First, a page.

What Kind of Dog Food Is Good For A Silky Terrier?

Most small kibble dry dog foods will be suitable for a Silky. Because of their small mouths, smaller kibble will be a better idea than one that may be larger and harder to chew.

Grain-free diets are a myth. Please do not feed your Silky a grain-free diet unless there are specific food allergies that would benefit from a grain-free diet. Always consult your veterinarian before you decide to make any major diet changes.

Some good brands that I recommend include:

I usually tend to go with the bigger dog food companies because of the amount of time and money they have to research and test their products. They also have a stronger history of safe foods (very rarely will they have recalls) over the newer, more boutique-style dog foods.

How Long Does A Silky Terrier Live?

13-15 years based on information from the AKC

What Health Problems Can Silky Terriers Have?

In my veterinary experience, the most commonly seen health problems include:

  • Dental Disease
  • Obesity
  • Patella Luxation

Overall I consider the Silky a pretty hardy dog breed. Keep their teeth healthy and their weight at optimum and they should live a very long, happy life.

Where Can I Find Out More About The Silky Terrier?

Silky Terrier Club of America

AKC Breed Page

Where Can I Find a Silky Terrier?

The Silky Terrier is a popular dog that is relatively easy to find. Before selecting a puppy from a breeder, be sure to do your homework ahead of time and thoroughly research the breeder. Make sure your breeder is knowledgeable about the breed and maintains safe and humane breeding habits.

If possible, try to meet both the mother and father dog and fellow puppies from the litter. Often, meeting the parent dogs will give you a good indication of how the dog will look and behave as an adult.

Start with the breeder listings from the Silky Terrier Club of America for a quality puppy.

It may also be possible to adopt a Silky Terrier from a rescue group specializing in this fun and energetic breed of dog. The Silky Terrier Club of America, Inc. may be a great opportunity to not only get the dog of your dreams but help a dog who needs a forever home.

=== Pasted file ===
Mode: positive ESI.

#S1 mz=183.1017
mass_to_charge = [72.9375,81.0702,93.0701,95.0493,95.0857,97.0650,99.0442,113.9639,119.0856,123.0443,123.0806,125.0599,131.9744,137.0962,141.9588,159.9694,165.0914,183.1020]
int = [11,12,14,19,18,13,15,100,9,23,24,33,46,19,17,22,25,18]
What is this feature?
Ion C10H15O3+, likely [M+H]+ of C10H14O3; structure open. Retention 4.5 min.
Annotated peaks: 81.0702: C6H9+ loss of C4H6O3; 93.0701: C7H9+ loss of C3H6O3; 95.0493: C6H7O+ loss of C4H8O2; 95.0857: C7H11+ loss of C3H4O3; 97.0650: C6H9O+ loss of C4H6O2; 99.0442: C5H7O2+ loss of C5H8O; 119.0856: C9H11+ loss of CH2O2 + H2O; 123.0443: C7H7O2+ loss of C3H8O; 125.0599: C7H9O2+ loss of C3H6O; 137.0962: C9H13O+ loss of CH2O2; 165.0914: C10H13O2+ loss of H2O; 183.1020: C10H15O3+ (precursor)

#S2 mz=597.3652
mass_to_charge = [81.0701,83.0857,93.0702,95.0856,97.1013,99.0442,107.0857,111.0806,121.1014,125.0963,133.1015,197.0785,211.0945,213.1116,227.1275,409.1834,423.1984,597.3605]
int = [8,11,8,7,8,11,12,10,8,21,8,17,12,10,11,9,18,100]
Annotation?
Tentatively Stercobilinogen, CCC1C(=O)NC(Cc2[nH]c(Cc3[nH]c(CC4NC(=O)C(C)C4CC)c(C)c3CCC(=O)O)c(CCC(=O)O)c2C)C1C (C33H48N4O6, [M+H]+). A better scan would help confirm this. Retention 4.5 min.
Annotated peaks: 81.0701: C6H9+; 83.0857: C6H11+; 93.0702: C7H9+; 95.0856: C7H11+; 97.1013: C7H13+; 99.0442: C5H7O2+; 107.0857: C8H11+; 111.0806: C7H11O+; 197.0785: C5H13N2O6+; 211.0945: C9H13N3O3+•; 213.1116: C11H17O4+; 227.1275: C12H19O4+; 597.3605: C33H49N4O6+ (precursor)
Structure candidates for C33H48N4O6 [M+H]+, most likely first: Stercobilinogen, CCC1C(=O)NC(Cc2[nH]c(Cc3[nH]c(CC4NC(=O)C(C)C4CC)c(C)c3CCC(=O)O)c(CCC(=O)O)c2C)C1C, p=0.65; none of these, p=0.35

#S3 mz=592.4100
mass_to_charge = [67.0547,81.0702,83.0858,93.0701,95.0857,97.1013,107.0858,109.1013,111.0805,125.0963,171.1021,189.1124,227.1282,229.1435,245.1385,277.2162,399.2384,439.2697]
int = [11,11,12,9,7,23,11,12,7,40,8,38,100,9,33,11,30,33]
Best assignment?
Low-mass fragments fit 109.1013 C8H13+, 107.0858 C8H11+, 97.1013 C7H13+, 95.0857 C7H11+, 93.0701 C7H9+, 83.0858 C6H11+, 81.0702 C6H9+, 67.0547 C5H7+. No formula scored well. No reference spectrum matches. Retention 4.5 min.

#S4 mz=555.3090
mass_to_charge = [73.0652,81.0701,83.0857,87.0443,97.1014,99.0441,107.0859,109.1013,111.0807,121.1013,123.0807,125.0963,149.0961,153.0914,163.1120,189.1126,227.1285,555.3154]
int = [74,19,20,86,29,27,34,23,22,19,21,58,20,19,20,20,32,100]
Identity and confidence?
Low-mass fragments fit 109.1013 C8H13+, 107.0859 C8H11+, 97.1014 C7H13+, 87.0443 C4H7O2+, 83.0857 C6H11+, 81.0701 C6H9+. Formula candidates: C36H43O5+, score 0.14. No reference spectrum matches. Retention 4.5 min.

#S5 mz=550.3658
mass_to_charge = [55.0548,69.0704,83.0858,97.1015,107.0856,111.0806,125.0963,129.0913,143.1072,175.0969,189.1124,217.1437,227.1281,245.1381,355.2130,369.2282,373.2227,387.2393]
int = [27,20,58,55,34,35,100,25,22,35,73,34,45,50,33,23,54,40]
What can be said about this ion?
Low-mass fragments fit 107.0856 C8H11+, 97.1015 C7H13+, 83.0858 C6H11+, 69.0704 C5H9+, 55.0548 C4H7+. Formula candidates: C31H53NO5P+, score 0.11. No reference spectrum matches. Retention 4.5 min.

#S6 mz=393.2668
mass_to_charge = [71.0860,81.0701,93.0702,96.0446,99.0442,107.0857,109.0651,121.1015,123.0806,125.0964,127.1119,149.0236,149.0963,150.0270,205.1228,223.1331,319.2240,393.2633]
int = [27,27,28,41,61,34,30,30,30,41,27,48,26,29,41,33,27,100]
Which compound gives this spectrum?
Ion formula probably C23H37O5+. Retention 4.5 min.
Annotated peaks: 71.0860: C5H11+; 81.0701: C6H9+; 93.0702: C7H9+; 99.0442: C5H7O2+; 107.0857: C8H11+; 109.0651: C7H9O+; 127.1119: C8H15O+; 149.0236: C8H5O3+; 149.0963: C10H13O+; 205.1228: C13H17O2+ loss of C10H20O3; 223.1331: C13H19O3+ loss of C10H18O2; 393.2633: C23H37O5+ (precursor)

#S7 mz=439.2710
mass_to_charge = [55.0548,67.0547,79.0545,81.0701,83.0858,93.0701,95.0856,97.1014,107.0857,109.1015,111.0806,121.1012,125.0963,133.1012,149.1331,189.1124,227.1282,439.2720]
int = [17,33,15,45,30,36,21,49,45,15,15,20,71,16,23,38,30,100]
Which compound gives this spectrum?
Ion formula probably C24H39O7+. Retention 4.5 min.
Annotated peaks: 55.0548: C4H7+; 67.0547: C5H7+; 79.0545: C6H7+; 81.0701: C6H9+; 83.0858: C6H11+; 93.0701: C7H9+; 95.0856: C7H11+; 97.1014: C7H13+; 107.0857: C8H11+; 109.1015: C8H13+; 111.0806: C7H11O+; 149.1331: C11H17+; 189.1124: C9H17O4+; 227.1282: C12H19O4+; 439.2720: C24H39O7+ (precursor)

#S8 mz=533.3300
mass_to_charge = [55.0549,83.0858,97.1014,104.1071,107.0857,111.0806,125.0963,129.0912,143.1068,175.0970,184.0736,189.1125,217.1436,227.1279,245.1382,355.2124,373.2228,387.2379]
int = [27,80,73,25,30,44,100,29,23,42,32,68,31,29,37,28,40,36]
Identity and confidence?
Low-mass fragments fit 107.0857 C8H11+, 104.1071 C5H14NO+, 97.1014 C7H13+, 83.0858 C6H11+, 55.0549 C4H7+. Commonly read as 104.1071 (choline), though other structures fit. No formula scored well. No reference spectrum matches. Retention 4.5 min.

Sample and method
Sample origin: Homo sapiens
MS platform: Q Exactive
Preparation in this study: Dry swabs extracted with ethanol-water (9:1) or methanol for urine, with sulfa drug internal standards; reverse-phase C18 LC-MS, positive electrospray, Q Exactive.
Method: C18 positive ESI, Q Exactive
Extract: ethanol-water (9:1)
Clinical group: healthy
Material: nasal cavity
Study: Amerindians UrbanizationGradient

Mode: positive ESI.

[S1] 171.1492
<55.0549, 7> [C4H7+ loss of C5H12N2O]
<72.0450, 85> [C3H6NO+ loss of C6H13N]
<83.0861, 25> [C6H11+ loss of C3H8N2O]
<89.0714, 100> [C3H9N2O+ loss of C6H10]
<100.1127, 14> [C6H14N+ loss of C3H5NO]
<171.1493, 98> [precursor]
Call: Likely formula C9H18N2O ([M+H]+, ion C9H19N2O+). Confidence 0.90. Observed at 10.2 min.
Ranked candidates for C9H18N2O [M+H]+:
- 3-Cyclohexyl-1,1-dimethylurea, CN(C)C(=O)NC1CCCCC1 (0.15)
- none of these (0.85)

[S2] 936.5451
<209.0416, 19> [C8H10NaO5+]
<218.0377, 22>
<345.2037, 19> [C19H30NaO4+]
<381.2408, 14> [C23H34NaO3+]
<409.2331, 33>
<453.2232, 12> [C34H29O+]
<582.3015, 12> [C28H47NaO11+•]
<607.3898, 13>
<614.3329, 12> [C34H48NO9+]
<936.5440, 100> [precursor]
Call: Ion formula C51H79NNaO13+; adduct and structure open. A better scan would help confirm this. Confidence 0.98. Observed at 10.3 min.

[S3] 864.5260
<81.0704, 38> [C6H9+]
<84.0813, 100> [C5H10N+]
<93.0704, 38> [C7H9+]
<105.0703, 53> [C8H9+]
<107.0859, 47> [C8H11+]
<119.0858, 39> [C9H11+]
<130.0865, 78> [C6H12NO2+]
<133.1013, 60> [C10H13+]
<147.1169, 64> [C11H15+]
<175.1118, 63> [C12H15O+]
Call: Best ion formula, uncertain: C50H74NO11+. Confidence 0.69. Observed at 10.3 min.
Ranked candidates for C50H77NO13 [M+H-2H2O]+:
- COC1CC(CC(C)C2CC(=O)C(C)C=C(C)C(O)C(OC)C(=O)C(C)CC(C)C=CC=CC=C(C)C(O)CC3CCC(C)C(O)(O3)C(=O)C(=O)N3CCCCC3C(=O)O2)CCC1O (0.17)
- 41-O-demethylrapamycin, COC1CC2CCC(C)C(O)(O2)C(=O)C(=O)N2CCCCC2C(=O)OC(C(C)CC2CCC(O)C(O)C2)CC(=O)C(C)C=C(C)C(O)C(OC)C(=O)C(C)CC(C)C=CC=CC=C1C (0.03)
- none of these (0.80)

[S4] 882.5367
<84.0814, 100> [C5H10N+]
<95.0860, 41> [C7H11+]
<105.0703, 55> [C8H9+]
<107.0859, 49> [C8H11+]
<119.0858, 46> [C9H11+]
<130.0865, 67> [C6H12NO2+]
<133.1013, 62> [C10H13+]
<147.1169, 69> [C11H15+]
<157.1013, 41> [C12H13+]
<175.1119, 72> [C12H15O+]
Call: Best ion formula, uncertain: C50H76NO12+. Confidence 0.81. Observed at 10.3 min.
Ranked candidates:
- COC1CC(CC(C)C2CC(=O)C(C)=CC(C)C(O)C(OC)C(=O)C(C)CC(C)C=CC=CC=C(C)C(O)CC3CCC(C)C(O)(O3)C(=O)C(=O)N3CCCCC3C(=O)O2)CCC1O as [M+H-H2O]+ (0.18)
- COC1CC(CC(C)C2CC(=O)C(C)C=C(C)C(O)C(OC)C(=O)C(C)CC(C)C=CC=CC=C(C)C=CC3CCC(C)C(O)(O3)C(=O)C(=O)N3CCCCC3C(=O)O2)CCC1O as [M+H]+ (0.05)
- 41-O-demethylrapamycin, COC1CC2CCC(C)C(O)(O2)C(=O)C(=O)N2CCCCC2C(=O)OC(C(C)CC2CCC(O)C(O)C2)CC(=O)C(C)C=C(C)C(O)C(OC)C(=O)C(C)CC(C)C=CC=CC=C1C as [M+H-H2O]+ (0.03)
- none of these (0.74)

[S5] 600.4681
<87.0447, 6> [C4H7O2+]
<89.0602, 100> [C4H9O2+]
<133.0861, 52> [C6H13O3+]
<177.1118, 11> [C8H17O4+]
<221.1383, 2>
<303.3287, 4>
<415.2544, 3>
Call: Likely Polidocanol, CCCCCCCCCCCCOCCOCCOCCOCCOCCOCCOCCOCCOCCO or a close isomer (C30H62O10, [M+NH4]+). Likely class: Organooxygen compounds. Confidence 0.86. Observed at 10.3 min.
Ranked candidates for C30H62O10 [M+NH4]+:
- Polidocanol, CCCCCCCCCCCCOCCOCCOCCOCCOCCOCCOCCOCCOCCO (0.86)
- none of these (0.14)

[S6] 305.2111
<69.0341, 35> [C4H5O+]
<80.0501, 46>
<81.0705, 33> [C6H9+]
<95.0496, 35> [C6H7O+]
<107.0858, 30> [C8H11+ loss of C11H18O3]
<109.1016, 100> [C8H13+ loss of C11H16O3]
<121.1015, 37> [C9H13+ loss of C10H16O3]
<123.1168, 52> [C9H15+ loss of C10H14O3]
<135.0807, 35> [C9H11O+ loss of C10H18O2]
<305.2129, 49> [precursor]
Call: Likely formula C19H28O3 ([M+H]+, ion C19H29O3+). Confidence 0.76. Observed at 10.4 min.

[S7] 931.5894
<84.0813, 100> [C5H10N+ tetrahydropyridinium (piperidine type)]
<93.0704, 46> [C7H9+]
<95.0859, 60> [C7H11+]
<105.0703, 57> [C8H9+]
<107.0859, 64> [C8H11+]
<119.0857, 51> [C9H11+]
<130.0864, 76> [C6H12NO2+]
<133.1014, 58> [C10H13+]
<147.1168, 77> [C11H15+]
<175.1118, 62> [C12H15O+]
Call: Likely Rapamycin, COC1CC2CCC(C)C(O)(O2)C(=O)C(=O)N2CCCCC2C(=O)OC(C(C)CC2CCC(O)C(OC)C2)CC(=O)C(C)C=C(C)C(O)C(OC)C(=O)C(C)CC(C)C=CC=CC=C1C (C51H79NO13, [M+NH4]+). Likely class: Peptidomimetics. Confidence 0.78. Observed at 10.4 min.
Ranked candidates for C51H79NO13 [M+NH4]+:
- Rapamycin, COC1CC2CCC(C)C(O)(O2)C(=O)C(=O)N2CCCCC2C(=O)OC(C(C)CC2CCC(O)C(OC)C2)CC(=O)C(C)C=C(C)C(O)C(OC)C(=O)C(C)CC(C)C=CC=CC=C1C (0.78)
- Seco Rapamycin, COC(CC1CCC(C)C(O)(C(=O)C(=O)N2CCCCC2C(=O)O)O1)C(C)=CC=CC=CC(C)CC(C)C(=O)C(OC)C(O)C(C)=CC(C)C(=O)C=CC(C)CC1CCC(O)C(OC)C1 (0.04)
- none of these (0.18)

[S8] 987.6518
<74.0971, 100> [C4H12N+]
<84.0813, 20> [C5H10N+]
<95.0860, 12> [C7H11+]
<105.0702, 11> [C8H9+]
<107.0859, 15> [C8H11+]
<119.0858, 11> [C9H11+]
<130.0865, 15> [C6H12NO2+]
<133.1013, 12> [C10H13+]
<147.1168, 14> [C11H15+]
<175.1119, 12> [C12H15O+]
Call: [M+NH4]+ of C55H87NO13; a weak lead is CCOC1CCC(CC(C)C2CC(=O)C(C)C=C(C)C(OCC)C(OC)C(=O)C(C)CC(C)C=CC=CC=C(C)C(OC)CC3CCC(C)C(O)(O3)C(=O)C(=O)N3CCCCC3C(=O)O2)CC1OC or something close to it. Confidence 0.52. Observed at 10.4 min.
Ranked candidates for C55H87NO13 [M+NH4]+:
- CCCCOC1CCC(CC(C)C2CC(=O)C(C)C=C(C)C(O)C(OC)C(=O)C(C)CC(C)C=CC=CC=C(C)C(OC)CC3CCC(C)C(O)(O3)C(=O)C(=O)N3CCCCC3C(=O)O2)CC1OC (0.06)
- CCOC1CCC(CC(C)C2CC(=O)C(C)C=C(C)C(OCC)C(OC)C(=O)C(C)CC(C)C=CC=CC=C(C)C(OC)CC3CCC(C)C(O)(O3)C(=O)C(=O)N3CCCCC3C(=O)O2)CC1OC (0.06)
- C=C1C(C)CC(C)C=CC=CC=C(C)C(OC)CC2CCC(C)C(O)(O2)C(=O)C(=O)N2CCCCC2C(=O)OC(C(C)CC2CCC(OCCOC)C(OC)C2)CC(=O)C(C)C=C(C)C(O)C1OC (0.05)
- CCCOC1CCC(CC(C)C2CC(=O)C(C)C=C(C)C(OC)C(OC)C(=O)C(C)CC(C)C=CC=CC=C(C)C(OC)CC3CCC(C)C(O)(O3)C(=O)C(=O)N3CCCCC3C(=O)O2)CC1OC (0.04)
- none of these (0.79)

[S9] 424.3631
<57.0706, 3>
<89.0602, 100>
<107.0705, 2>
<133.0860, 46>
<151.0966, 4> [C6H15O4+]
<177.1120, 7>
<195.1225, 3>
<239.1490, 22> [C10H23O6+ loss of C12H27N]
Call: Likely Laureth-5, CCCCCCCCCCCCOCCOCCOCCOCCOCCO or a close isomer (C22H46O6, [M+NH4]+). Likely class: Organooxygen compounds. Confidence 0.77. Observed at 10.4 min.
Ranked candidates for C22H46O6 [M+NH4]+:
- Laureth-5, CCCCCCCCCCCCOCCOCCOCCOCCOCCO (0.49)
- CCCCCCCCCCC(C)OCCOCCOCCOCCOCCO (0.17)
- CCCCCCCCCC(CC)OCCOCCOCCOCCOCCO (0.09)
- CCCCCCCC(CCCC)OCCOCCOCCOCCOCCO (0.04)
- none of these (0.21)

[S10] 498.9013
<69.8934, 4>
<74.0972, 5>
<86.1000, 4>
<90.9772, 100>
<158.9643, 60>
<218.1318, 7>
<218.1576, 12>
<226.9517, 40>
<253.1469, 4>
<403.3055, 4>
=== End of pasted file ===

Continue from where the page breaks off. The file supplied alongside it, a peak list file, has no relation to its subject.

Fun Facts About the Silky Terrier

  • The Silky Terrier is a dog breed from Down Under and originated in the 1890s from Australia. The origin of this dog is thought to be the result of Yorkshire Terriers crossed with native Australian Terriers. Some of the offspring from this pairing had different traits with a long coat. These puppies were bred together until a unique breed, known as the Silky Terrier, was developed.  
  • Two independent breed standards developed between Victoria and Sydney in Australia. While the two Silky Terrier standards looked similar, they differed in their ear type and weight. Eventually, the two enthusiast groups were able to compromise and created a unified breed standard in 1926.  
  • Although the breed is widely accepted as a Silky Terrier today, the dog had many names. This dog has been known as the Sydney Silky Terrier and the Australian Silky Terrier in the past.  
  • After WWII, the first Silky Terriers came to the United States when American soldiers brought some of the little dogs home. A few years after the war, the Silky Terrier Club of America began.  
  • While many dogs developed in Australia were intended for work, this little dog was always bred to be a companion. These inherent companion characteristics make the Silky Terrier an excellent family dog that can adapt to urban environments.